There is one exception to this rule: if you move a simple two-node element (such as a resistor) over a wire, and that wire perfectly lines up with that element's nodes, then the element is allowed to move and will be connected to the wire just as you would expect.

Deleting Elements

Delete Menu

Elements can be deleted using the Edit Menu. To invoke the Edit Menu:

  1. Select one or more elements,
  2. Tap and release once on any of the selected elements.

Press the Delete item to delete all the selected elements.


Elements can also be added to and pulled from the clipboard using the Edit Menu. To invoke the Edit Menu:

  1. Select one or more elements,
  2. Tap and release once on any of the selected elements.

With this menu, you can either cut or copy the selected elements to the clipboard.

To paste elements on the clipboard, tap once in an empty part of the circuit while no other elements are selected. This will reveal a new menu with the option to paste. Tapping Paste will place whatever is on the clipboard as close to your tap position as possible (care is taken to make sure these elements do not overlap any existing elements).

  1. Copy Menu
  2. Paste Menu
  3. Paste Complete

Adding Elements

Pressing the + button on the toolbar will toggle the visibility of the elements library.


The library is a scrollable list of elements that can be added to the circuit. You can scroll the list by flicking left and right.

To add elements from the library to the circuit, you drag them in the same way that you move elements. That is, you press, wait a second, then drag them onto the circuit.

For a full list of elements that can be added, see the Element Reference section of this manual.

Element Parameters

All elements have some parameters that can be configured. For example, resistors can have their resistance set, transistors can have their current gain set, and ADCs can have their number of bits set.

To edit these parameters:

  1. Select the single element whose parameters you want to change,
  2. Press the Info button on the toolbar,
  3. or double-tap the element.

The Editor will appear when you complete steps 2 or 3.


With a resistor selected, there are three parameters that can be edited:

  • Name Almost all elements can have a name assigned to them
  • Resistance The resistance of the resistor specified in Ohms. (In this case, it's 2 kOhm.)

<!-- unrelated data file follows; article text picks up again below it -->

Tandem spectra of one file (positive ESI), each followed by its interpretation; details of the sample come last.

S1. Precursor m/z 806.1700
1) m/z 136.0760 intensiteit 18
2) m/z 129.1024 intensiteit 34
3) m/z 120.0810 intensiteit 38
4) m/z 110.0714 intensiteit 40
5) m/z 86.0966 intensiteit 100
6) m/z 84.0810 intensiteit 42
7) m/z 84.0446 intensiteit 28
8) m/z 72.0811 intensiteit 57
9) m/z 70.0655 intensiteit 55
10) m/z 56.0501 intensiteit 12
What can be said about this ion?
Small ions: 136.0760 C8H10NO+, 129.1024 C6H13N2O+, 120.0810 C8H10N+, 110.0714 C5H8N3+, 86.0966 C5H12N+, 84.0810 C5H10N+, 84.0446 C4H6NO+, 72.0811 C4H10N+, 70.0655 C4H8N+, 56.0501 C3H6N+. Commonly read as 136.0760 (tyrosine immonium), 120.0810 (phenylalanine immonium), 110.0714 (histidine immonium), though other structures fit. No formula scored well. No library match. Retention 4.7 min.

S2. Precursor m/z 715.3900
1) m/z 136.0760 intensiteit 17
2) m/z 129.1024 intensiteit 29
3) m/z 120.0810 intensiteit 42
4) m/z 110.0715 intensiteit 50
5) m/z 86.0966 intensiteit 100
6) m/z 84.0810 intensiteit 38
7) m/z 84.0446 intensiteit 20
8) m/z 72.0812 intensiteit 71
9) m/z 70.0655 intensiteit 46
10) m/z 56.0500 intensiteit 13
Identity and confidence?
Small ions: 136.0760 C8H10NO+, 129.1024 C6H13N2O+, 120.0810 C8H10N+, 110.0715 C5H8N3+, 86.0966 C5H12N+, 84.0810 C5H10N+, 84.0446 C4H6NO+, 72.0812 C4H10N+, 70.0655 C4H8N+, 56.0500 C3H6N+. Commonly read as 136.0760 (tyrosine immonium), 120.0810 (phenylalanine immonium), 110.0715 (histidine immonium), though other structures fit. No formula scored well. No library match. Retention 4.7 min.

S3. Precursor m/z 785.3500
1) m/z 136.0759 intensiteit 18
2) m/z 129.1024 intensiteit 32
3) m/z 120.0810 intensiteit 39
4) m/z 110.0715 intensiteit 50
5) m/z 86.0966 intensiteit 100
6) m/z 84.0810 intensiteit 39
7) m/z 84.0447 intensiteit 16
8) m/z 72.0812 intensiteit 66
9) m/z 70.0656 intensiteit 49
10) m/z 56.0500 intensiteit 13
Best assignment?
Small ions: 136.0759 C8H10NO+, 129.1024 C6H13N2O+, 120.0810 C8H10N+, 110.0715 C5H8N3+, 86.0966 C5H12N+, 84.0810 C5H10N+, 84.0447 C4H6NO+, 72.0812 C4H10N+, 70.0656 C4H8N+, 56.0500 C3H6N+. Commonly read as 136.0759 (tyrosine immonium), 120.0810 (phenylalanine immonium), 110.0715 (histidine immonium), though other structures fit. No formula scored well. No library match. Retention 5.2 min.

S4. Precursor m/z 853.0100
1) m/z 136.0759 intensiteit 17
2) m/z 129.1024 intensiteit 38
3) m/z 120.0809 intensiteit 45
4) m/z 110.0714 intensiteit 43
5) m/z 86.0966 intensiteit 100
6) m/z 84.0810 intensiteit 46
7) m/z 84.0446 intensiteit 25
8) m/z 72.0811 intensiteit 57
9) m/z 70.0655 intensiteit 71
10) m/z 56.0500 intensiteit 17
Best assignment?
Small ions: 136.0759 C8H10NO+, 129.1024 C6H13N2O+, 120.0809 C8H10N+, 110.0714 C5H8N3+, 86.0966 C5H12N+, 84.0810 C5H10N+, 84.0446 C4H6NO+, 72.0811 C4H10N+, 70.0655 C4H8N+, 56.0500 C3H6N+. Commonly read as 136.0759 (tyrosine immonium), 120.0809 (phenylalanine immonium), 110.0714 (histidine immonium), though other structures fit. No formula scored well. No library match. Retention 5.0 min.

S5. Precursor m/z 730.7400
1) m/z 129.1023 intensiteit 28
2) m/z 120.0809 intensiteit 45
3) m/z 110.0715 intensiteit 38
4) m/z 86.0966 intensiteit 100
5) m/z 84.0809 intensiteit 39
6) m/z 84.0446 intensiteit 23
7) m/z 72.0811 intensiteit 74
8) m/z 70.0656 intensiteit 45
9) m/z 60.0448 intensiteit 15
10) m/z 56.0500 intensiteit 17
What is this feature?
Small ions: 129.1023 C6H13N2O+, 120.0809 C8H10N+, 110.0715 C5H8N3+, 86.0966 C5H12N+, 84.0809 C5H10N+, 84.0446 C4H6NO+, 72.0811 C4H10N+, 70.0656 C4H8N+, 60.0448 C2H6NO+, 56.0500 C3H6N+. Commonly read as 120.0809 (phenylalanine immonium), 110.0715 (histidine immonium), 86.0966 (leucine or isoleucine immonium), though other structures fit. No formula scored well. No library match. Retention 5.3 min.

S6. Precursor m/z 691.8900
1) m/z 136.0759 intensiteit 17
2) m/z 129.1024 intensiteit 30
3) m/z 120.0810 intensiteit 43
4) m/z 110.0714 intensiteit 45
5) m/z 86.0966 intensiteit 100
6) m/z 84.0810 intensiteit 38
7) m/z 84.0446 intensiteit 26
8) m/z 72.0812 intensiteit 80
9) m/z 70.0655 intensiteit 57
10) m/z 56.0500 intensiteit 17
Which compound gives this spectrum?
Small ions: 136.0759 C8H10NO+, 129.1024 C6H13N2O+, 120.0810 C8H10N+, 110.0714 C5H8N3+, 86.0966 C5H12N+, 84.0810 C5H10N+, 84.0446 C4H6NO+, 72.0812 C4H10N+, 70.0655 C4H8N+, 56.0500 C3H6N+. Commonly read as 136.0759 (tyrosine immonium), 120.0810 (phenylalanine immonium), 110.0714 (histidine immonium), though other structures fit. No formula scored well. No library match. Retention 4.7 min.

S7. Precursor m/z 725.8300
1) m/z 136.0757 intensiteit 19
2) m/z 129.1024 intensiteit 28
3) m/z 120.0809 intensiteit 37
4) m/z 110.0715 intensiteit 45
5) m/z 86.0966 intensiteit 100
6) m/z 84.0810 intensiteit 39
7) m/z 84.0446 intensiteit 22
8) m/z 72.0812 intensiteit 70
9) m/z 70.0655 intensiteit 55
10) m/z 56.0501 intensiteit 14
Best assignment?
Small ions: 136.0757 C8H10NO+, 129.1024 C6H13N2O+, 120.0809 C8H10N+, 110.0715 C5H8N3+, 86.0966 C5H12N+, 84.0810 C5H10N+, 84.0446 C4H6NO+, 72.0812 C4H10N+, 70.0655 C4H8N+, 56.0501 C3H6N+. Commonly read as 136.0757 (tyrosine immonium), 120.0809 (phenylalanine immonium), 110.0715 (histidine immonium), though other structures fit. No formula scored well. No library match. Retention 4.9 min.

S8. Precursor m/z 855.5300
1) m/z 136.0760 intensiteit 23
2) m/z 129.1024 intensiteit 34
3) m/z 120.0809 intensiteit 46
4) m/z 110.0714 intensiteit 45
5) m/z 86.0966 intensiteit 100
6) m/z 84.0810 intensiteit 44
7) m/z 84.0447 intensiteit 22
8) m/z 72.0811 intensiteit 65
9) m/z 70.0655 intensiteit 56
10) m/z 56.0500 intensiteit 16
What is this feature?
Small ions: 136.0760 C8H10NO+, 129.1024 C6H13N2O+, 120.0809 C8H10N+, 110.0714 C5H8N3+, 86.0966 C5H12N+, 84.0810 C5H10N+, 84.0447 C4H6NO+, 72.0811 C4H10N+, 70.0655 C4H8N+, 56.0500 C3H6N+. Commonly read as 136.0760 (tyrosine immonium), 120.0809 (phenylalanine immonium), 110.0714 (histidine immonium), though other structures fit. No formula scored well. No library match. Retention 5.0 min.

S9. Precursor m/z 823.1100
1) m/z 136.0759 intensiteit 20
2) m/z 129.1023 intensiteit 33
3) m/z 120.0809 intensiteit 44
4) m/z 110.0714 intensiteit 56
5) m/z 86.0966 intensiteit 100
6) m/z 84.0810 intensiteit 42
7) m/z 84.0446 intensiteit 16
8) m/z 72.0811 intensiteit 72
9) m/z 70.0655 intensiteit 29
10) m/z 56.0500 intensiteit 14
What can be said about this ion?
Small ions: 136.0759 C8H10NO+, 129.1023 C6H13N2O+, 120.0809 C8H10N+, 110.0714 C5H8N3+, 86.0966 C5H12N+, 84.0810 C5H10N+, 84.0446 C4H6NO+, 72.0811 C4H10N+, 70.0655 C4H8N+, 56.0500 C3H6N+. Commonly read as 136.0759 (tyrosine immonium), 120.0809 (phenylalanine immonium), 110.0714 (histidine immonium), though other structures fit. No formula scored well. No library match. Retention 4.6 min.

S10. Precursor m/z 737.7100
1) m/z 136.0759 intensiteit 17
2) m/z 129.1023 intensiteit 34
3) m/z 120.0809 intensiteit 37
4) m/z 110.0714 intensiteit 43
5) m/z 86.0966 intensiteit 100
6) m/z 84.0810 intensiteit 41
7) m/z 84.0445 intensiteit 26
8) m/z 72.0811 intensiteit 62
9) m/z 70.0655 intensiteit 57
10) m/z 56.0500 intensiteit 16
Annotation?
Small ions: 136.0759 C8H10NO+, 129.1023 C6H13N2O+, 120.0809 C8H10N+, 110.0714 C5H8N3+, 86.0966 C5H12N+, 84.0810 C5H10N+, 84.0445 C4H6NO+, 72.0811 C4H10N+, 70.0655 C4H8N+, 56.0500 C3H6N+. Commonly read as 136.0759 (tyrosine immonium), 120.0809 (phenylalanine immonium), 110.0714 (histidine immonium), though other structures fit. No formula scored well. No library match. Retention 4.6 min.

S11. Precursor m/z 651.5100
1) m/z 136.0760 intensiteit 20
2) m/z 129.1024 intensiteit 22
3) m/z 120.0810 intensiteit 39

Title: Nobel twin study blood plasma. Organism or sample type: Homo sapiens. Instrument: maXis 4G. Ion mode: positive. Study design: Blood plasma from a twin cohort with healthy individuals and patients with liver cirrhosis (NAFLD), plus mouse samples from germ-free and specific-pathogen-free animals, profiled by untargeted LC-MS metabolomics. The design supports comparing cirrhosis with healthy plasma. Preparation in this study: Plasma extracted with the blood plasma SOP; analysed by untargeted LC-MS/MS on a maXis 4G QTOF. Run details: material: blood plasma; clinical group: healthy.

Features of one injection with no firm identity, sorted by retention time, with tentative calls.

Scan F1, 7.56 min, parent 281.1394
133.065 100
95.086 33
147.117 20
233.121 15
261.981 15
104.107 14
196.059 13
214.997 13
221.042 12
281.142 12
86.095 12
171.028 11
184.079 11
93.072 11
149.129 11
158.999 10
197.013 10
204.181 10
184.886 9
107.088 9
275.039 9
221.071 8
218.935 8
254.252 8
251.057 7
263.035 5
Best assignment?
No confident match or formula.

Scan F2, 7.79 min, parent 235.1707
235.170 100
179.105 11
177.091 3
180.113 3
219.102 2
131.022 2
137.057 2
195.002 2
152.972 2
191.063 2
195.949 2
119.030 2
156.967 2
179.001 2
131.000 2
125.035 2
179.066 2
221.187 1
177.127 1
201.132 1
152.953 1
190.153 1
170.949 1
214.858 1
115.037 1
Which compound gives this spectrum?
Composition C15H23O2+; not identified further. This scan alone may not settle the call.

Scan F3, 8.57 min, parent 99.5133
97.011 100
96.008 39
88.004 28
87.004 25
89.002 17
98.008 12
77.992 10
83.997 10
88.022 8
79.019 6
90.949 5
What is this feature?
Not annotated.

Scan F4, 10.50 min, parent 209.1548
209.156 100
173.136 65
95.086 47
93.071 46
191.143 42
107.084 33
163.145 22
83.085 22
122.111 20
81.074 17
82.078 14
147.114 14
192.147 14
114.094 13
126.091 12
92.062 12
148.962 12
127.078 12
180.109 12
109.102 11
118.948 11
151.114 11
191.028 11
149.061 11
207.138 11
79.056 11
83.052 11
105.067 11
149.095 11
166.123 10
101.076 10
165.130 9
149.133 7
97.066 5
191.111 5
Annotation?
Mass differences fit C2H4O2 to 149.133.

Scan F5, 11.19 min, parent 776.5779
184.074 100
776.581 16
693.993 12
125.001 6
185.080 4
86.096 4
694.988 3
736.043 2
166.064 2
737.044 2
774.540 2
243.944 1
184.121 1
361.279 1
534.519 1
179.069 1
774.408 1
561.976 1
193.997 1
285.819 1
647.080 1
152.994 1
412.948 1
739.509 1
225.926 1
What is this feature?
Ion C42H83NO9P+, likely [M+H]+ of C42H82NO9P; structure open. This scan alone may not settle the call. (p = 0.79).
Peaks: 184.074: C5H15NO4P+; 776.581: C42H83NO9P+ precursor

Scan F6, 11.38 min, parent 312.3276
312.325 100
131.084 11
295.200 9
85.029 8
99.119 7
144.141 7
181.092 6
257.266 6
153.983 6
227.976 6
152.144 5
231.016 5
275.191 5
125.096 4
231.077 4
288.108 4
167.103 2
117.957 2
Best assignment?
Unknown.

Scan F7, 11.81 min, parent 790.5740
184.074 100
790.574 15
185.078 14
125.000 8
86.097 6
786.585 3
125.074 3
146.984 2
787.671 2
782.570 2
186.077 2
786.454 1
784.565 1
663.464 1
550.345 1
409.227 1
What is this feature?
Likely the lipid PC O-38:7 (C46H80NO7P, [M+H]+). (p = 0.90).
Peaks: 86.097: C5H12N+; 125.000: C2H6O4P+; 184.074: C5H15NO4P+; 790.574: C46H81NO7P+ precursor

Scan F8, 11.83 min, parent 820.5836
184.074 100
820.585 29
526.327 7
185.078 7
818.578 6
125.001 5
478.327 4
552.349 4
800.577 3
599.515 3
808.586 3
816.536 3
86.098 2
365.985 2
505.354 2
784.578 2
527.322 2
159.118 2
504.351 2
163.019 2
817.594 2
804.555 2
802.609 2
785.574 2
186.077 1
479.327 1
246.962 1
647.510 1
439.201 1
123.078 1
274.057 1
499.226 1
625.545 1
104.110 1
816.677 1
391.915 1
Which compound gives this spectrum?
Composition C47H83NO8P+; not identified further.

• Show Value Whether to show the resistance in the circuit diagram

To modify numerical values, you can either use the keyboard or a combination of the slider and magnitude buttons.

  • Keyboard The keyboard can be invoked by tapping on the blue number. You can type any number followed by an SI magnitude prefix. For example, 2m is short for 0.002 and 2M is short for 2,000,000. While the keyboard is displayed, you can also copy and paste values using iOS' clipboard using the normal text-editing gestures.
  • Slider The slider lets you vary the value interactively. While it's difficult to enter an exact value (you should use the keyboard for this), it is useful for watching how the circuit reacts to changes in the value.
  • Magnitude Buttons The + and - buttons change the value by increasing and decreasing its power of 10. This is useful for quickly seeing the affect of large changes in the value.

For a full listing of which parameters can be configured on which elements, see the Edit Parameters section of each element in the Element Reference.

Undo and Redo

Revision History

iCircuit is continuously saving your work and maintains a history buffer of 200 edits throughout the lifetime of your circuit file.

You can undo items in that history by tapping the Undo button in the toolbar.

To redo previously undone actions, press and hold the Undo button. This will reveal the Revision History list. Actions that have been undone appear in gray in this list. while actions that are still in affect are shown in black. Tapping an item of that list will rewind or fast forward history to make the selected action be the most recent action.

If you make an edit while some actions are undone, then those actions will be lost forward.



The Meter acts as a virtual multimeter and samples the various properties of elements at a frequency of about 2 Hz.

Just as every element has a list of parameters that can be edited, each element has a list of properties that can be sampled by the meter. The list of properties that can be metered for each element can be seen in the Meter Information section in the Element Reference.

You can hide the Meter by pressing the X in the upper-right corner, but it will always come back when a single element is selected.